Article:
Reflections on the Six-Month Anniversary of the Conflict in Israel and Palestine

On October 4, 2023—just three days before Hamas’ October 7th attack—thousands of women gathered at Jerusalem’s Tolerance Monument for a rally and march organized by the Israeli group Women Wage Peace and the Palestinian group Women of the Sun. “We, Palestinian and Israeli mothers, are determined to stop the vicious cycle of bloodshed,” reads the preamble to their campaign, the Mother’s Call. These organizations exemplify the many women peacebuilders on both sides who have been laboring for decades to bring peace and security to Israel and Palestine.

April 7, 2024 will mark six months since Hamas terrorists’ deadly assault on Israel that resulted in more than 1,100 deaths and more than 240 people being taken hostage. Israel declared war on Hamas, and it has led to more than 30,000 deaths in Gaza, mass displacement of the Palestinian population, and an unparalleled humanitarian crisis. The terrible milestone prompts us to reflect on the human toll of the war and the devastating impact the conflict is having on women and girls. It reinforces the urgency of incorporating women’s leadership and gender perspectives into all efforts to advance peace and security and to ensure humanitarian relief and recovery in Palestine and Israel.

The Georgetown Institute for Women, Peace and Security joins Georgetown University President John J. DeGioia in calling for “access to humanitarian aid, the return of the hostages, and an immediate ceasefire in Gaza.” We advocate for full compliance with the recent UN Security Council Resolution and call for the guaranteed safety of aid workers. Further, GIWPS calls for:

  • Accountability for crimes committed by Hamas and Israel, including conflict-related sexual violence and gender-based violence;
  • Leadership on both sides to pursue a durable peace that truly ensures security for both Israelis and Palestinians; and
  • Women to play a central role in humanitarian relief efforts, all future negotiations, and all aspects of peacebuilding during and after the violent conflict.

Women have been disproportionately impacted by the war. Palestinian women and children comprise almost 70 percent of casualties. Two mothers are killed every hour. Gaza is on the brink of famine: there are reports of people dying from starvation and the International Court of Justice issued a unanimous order to Israel on March 28, 2024 to ensure food assistance is able to reach Palestinians in Gaza. Many women are reported to eat just once a day in order to ensure their children are fed. The situation is dire and worsening by the day.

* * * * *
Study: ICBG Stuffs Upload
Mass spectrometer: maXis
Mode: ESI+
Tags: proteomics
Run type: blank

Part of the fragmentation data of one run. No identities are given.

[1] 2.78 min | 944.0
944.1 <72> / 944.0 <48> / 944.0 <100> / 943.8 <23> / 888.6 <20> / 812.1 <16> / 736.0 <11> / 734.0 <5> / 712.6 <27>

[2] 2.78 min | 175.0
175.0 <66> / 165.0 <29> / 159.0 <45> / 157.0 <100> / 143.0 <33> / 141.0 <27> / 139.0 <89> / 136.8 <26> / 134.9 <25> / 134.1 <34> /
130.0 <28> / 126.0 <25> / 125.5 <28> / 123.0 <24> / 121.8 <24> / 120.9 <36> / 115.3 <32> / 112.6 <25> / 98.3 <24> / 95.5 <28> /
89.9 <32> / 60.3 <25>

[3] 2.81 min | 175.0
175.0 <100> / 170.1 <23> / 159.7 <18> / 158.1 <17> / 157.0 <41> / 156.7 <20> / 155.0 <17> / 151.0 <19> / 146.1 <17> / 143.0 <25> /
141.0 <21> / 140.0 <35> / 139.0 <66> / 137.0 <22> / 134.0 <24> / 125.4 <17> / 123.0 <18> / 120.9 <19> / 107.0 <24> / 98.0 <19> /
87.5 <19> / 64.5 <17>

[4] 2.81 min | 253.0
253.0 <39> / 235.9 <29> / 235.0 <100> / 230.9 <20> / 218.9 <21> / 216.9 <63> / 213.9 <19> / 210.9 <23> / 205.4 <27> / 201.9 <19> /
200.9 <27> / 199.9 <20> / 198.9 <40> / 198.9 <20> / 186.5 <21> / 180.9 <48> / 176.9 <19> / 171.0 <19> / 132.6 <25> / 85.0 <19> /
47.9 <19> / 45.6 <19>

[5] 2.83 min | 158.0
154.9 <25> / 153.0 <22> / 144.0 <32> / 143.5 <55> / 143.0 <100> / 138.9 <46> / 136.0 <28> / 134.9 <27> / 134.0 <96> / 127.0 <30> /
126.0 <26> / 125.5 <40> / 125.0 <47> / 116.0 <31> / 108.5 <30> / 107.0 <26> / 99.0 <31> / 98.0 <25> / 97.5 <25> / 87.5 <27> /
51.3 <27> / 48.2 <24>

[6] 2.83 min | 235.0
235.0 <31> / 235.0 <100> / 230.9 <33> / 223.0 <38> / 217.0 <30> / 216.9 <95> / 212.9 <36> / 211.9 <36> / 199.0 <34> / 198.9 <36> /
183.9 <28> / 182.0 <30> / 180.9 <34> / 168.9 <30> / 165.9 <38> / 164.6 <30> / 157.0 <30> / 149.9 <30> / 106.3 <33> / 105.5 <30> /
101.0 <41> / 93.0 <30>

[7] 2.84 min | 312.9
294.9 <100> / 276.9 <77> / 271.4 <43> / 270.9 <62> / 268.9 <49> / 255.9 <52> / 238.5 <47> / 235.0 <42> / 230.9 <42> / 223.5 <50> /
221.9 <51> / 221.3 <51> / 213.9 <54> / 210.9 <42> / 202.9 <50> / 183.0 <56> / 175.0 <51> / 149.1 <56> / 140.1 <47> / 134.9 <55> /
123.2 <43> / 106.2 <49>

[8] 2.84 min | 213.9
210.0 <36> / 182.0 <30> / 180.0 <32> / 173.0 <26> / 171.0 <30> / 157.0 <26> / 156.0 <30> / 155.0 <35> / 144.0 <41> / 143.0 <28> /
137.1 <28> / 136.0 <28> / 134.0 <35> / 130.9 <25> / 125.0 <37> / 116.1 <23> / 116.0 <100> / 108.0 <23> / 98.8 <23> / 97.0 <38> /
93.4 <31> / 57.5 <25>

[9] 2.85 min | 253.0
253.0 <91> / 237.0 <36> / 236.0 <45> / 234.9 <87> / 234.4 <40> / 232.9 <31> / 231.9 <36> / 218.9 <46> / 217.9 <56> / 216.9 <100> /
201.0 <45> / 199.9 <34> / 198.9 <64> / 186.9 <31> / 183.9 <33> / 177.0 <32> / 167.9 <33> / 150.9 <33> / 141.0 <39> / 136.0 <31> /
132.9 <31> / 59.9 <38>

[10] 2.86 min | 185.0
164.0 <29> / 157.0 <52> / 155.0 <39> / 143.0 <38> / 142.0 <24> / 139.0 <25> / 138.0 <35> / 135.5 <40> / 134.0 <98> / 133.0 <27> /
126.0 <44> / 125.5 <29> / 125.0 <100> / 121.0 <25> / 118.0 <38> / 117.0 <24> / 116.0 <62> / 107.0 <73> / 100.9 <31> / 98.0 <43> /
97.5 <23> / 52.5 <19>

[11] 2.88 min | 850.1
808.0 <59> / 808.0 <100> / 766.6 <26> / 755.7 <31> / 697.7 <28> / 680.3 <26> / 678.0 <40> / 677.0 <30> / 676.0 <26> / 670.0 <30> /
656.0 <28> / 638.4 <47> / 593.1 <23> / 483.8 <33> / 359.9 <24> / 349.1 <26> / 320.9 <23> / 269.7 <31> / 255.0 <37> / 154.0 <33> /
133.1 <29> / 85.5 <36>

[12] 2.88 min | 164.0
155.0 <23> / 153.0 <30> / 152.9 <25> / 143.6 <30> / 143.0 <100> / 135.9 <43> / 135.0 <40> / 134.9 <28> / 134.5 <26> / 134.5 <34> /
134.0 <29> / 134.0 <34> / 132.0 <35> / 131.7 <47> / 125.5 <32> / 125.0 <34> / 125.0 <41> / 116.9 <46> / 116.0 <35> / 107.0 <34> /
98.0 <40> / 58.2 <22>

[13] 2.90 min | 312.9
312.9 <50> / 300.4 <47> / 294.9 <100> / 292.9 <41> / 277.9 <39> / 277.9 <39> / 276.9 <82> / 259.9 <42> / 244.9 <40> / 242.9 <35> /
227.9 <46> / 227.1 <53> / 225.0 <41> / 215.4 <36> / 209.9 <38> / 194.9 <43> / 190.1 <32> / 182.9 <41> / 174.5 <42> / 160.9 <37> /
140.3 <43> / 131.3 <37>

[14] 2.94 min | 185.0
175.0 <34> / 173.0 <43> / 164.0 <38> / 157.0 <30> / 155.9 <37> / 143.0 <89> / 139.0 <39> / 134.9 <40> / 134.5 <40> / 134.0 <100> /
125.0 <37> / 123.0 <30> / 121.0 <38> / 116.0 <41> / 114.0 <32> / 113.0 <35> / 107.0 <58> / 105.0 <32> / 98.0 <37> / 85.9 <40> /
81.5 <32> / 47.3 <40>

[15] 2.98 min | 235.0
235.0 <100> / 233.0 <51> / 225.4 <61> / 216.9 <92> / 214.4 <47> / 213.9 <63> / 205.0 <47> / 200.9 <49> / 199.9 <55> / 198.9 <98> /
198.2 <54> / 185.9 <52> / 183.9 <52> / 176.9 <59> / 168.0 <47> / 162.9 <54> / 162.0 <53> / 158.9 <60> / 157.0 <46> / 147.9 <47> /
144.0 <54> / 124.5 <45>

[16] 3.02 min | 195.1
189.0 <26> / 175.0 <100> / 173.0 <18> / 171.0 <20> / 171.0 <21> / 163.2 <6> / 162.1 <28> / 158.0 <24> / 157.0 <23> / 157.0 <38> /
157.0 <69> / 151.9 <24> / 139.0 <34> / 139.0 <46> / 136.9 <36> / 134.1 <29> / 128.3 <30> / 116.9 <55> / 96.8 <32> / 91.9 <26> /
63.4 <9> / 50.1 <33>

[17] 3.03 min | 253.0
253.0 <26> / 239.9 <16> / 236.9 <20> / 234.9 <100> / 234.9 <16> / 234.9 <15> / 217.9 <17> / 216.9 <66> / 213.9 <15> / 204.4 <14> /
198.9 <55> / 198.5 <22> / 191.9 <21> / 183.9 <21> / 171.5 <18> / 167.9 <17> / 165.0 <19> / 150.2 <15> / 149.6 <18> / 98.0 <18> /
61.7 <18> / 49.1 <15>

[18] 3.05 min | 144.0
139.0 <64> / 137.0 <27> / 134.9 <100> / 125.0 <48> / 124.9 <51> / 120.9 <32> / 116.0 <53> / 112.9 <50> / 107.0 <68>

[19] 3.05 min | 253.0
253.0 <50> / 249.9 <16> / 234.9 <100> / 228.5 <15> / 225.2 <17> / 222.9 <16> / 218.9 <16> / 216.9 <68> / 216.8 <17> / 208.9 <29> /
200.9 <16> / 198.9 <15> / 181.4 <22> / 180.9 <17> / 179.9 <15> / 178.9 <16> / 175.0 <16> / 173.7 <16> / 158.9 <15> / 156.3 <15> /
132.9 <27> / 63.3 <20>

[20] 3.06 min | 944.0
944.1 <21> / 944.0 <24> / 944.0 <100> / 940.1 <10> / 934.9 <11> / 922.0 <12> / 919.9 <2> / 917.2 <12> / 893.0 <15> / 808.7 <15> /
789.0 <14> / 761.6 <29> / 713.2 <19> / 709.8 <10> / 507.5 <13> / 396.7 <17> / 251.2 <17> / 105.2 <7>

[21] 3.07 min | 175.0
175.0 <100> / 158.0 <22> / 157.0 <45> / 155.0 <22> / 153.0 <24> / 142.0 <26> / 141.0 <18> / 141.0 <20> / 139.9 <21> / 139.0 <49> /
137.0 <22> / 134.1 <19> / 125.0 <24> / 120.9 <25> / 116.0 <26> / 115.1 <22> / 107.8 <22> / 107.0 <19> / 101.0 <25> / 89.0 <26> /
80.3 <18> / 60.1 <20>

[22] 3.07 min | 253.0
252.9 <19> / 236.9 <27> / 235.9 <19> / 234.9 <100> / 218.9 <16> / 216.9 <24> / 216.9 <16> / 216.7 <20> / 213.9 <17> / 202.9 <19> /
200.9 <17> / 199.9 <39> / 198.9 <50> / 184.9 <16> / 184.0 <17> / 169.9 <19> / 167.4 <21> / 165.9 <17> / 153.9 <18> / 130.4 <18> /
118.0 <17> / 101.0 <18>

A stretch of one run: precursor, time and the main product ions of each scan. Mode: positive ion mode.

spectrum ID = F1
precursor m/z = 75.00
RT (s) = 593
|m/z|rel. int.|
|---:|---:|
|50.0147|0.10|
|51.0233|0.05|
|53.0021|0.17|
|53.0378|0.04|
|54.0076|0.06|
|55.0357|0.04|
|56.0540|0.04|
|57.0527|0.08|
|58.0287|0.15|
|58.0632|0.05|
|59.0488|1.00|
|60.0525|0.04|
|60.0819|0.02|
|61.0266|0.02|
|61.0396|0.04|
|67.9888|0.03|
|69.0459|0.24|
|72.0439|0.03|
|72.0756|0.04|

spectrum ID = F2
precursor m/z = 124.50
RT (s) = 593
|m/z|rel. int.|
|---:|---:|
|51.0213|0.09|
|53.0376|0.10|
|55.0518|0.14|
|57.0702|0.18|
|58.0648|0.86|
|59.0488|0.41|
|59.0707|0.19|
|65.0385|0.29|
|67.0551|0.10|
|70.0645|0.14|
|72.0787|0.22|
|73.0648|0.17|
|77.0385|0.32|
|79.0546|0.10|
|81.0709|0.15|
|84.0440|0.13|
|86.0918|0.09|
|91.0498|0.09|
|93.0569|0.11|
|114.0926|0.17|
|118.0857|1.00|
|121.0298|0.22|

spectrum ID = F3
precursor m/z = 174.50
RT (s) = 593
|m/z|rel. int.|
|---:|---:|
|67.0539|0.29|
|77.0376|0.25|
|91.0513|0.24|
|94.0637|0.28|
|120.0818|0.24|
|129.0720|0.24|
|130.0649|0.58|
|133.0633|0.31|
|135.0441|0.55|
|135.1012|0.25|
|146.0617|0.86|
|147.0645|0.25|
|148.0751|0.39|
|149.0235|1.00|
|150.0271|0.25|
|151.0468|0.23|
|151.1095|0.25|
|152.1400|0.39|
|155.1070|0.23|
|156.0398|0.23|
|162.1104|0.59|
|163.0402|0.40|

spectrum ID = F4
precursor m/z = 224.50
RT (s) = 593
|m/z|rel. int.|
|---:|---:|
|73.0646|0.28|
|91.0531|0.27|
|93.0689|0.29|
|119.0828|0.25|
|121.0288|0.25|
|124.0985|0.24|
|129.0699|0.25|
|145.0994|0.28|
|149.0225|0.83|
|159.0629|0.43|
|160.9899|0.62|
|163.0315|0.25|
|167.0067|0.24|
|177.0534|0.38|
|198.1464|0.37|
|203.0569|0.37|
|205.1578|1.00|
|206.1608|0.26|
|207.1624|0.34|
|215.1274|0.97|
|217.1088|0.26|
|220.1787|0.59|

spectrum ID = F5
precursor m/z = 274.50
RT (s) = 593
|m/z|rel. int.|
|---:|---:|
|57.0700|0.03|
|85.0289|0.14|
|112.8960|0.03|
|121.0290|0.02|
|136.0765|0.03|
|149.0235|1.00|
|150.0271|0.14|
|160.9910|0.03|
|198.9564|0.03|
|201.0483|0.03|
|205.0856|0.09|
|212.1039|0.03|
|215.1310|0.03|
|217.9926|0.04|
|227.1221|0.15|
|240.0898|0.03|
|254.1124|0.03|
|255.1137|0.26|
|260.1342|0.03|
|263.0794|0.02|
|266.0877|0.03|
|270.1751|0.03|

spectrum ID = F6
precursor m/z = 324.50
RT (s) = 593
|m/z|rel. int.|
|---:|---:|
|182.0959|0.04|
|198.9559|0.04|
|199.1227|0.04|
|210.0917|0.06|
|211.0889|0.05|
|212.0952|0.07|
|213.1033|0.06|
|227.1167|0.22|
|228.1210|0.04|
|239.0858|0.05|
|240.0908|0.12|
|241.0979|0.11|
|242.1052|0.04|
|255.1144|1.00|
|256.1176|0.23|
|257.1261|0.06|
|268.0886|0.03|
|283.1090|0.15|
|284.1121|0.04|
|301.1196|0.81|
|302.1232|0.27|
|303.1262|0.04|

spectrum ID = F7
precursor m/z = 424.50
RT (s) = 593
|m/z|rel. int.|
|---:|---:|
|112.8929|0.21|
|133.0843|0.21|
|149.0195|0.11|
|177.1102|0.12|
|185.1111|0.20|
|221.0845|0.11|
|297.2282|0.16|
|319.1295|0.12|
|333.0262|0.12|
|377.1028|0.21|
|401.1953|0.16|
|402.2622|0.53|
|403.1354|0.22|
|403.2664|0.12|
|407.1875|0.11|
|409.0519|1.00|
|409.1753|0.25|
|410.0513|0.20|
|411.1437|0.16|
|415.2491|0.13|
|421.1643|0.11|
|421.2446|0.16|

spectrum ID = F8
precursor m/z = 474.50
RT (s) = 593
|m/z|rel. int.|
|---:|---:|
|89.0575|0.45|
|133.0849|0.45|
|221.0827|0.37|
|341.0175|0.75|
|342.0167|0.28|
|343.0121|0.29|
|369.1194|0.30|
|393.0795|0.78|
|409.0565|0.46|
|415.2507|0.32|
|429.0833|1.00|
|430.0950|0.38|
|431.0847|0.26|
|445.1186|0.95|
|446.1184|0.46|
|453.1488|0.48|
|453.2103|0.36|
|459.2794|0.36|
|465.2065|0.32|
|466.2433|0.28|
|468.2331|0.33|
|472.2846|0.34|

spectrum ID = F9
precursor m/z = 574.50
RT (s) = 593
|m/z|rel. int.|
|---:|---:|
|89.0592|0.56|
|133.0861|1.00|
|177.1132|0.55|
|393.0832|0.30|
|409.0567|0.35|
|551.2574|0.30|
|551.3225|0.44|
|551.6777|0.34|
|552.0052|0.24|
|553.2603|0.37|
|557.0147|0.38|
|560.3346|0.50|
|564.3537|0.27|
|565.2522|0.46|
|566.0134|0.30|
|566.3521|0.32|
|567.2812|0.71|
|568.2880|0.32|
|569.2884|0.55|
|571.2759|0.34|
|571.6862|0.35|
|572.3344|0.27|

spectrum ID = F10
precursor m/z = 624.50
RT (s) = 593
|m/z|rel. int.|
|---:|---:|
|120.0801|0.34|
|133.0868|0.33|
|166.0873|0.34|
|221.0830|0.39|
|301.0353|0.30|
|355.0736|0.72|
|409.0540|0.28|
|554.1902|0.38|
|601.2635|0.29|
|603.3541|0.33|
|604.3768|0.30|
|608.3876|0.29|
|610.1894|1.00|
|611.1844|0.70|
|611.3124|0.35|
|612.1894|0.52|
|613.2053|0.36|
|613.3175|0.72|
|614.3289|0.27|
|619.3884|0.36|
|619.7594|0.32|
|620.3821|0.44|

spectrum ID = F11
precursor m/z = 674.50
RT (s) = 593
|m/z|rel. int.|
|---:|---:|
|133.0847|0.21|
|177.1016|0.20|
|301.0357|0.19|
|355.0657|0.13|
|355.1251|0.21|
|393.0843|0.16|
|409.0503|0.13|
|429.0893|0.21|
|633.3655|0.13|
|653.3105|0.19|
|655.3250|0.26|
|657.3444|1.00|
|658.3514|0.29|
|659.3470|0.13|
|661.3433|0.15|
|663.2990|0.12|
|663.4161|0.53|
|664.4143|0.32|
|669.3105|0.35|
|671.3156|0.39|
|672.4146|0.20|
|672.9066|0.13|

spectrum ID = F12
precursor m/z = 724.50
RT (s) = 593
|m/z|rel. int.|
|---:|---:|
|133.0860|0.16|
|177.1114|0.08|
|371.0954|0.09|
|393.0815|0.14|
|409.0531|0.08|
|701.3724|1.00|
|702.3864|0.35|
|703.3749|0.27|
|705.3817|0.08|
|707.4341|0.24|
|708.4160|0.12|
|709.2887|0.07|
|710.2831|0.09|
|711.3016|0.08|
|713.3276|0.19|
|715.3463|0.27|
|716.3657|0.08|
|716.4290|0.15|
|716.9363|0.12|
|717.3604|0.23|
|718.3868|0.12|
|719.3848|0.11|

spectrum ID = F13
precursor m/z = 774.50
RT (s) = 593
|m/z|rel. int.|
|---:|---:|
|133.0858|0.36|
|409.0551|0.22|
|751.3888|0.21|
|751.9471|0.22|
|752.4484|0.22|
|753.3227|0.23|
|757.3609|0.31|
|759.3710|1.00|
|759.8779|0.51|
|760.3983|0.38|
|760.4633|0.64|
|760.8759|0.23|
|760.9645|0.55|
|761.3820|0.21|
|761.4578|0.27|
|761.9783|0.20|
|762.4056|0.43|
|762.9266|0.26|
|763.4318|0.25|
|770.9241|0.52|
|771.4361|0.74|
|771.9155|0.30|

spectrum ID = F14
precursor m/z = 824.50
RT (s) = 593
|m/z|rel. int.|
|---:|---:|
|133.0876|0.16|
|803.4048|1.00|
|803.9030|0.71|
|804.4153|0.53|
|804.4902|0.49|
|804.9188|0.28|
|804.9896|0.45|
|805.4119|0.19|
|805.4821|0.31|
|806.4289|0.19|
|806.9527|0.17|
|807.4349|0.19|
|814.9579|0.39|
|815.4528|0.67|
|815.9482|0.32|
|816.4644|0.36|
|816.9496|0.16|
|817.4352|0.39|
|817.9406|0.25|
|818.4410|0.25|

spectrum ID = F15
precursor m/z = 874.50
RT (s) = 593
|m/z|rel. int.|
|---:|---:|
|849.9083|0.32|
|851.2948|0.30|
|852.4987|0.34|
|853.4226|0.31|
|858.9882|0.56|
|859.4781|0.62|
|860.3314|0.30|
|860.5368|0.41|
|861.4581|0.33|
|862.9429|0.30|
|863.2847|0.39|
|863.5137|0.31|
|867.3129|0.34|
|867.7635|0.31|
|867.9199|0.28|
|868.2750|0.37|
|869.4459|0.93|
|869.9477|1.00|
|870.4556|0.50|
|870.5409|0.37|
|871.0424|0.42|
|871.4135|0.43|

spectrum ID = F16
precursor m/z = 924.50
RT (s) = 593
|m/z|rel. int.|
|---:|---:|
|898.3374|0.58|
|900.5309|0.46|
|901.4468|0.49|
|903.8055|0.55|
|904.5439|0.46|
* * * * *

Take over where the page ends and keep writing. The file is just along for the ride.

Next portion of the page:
Gaza’s hospitals have been decimated. The harrowing conditions have led to women giving birth in unsafe and unsanitary conditions, including reports of cesarean sections without anesthesia. Women and girls lack access to feminine hygiene products and all women’s shelters in Gaza are now closed. The destruction wrought by Israeli strikes has pushed women and children to unsafe and overcrowded camps.

In the West Bank, Palestinian women and girls now face greater risks. There are UN reports of “arbitrary detention of hundreds of Palestinian women and girls, including human rights defenders, journalists and humanitarian workers, in Gaza and the West Bank since 7 October” with detainees being subjected to rape, sexual assault, and harassment. UN experts have also expressed concern over reports of extrajudicial executions of Palestinian women and girls.

Additionally, the lives of Israeli hostages remain at risk. There is grave concern about the safety of the remaining women still being held in Gaza, particularly in light of the rape and sexual torture of Israeli women during the October 7 terror attacks. Women and children in Israel have been further traumatized and displaced by thousands of missiles and rockets fired from Gaza, Lebanon, and Syria in the past six months.

As the conflict continues, women’s leadership in peace and security decision-making in Israel and Palestine is more important than ever.

Committed women leaders have long led vibrant civil society movements for peace and reconciliation. Palestinian women were delegates to the Middle East peace talks that culminated with the Madrid Conference in October 1991. Israeli women political leaders have also participated in negotiations.

Despite this legacy of sustained effort, women have historically been marginalized in processes organized to broker peace. Israel has not adopted the UN’s Women, Peace and Security framework, though there has been substantial advocacy at the grassroots level. The Palestinian Women’s Ministry has developed two National Action Plans on Women, Peace and Security.

For there to be peace and security in the future, half the population cannot be sidelined. The way forward must include women’s meaningful participation in all decision-making and must address the gendered impacts of the conflict and the humanitarian crisis. We are encouraged by the courageous efforts of women peacebuilders in the region and we are committed to supporting them.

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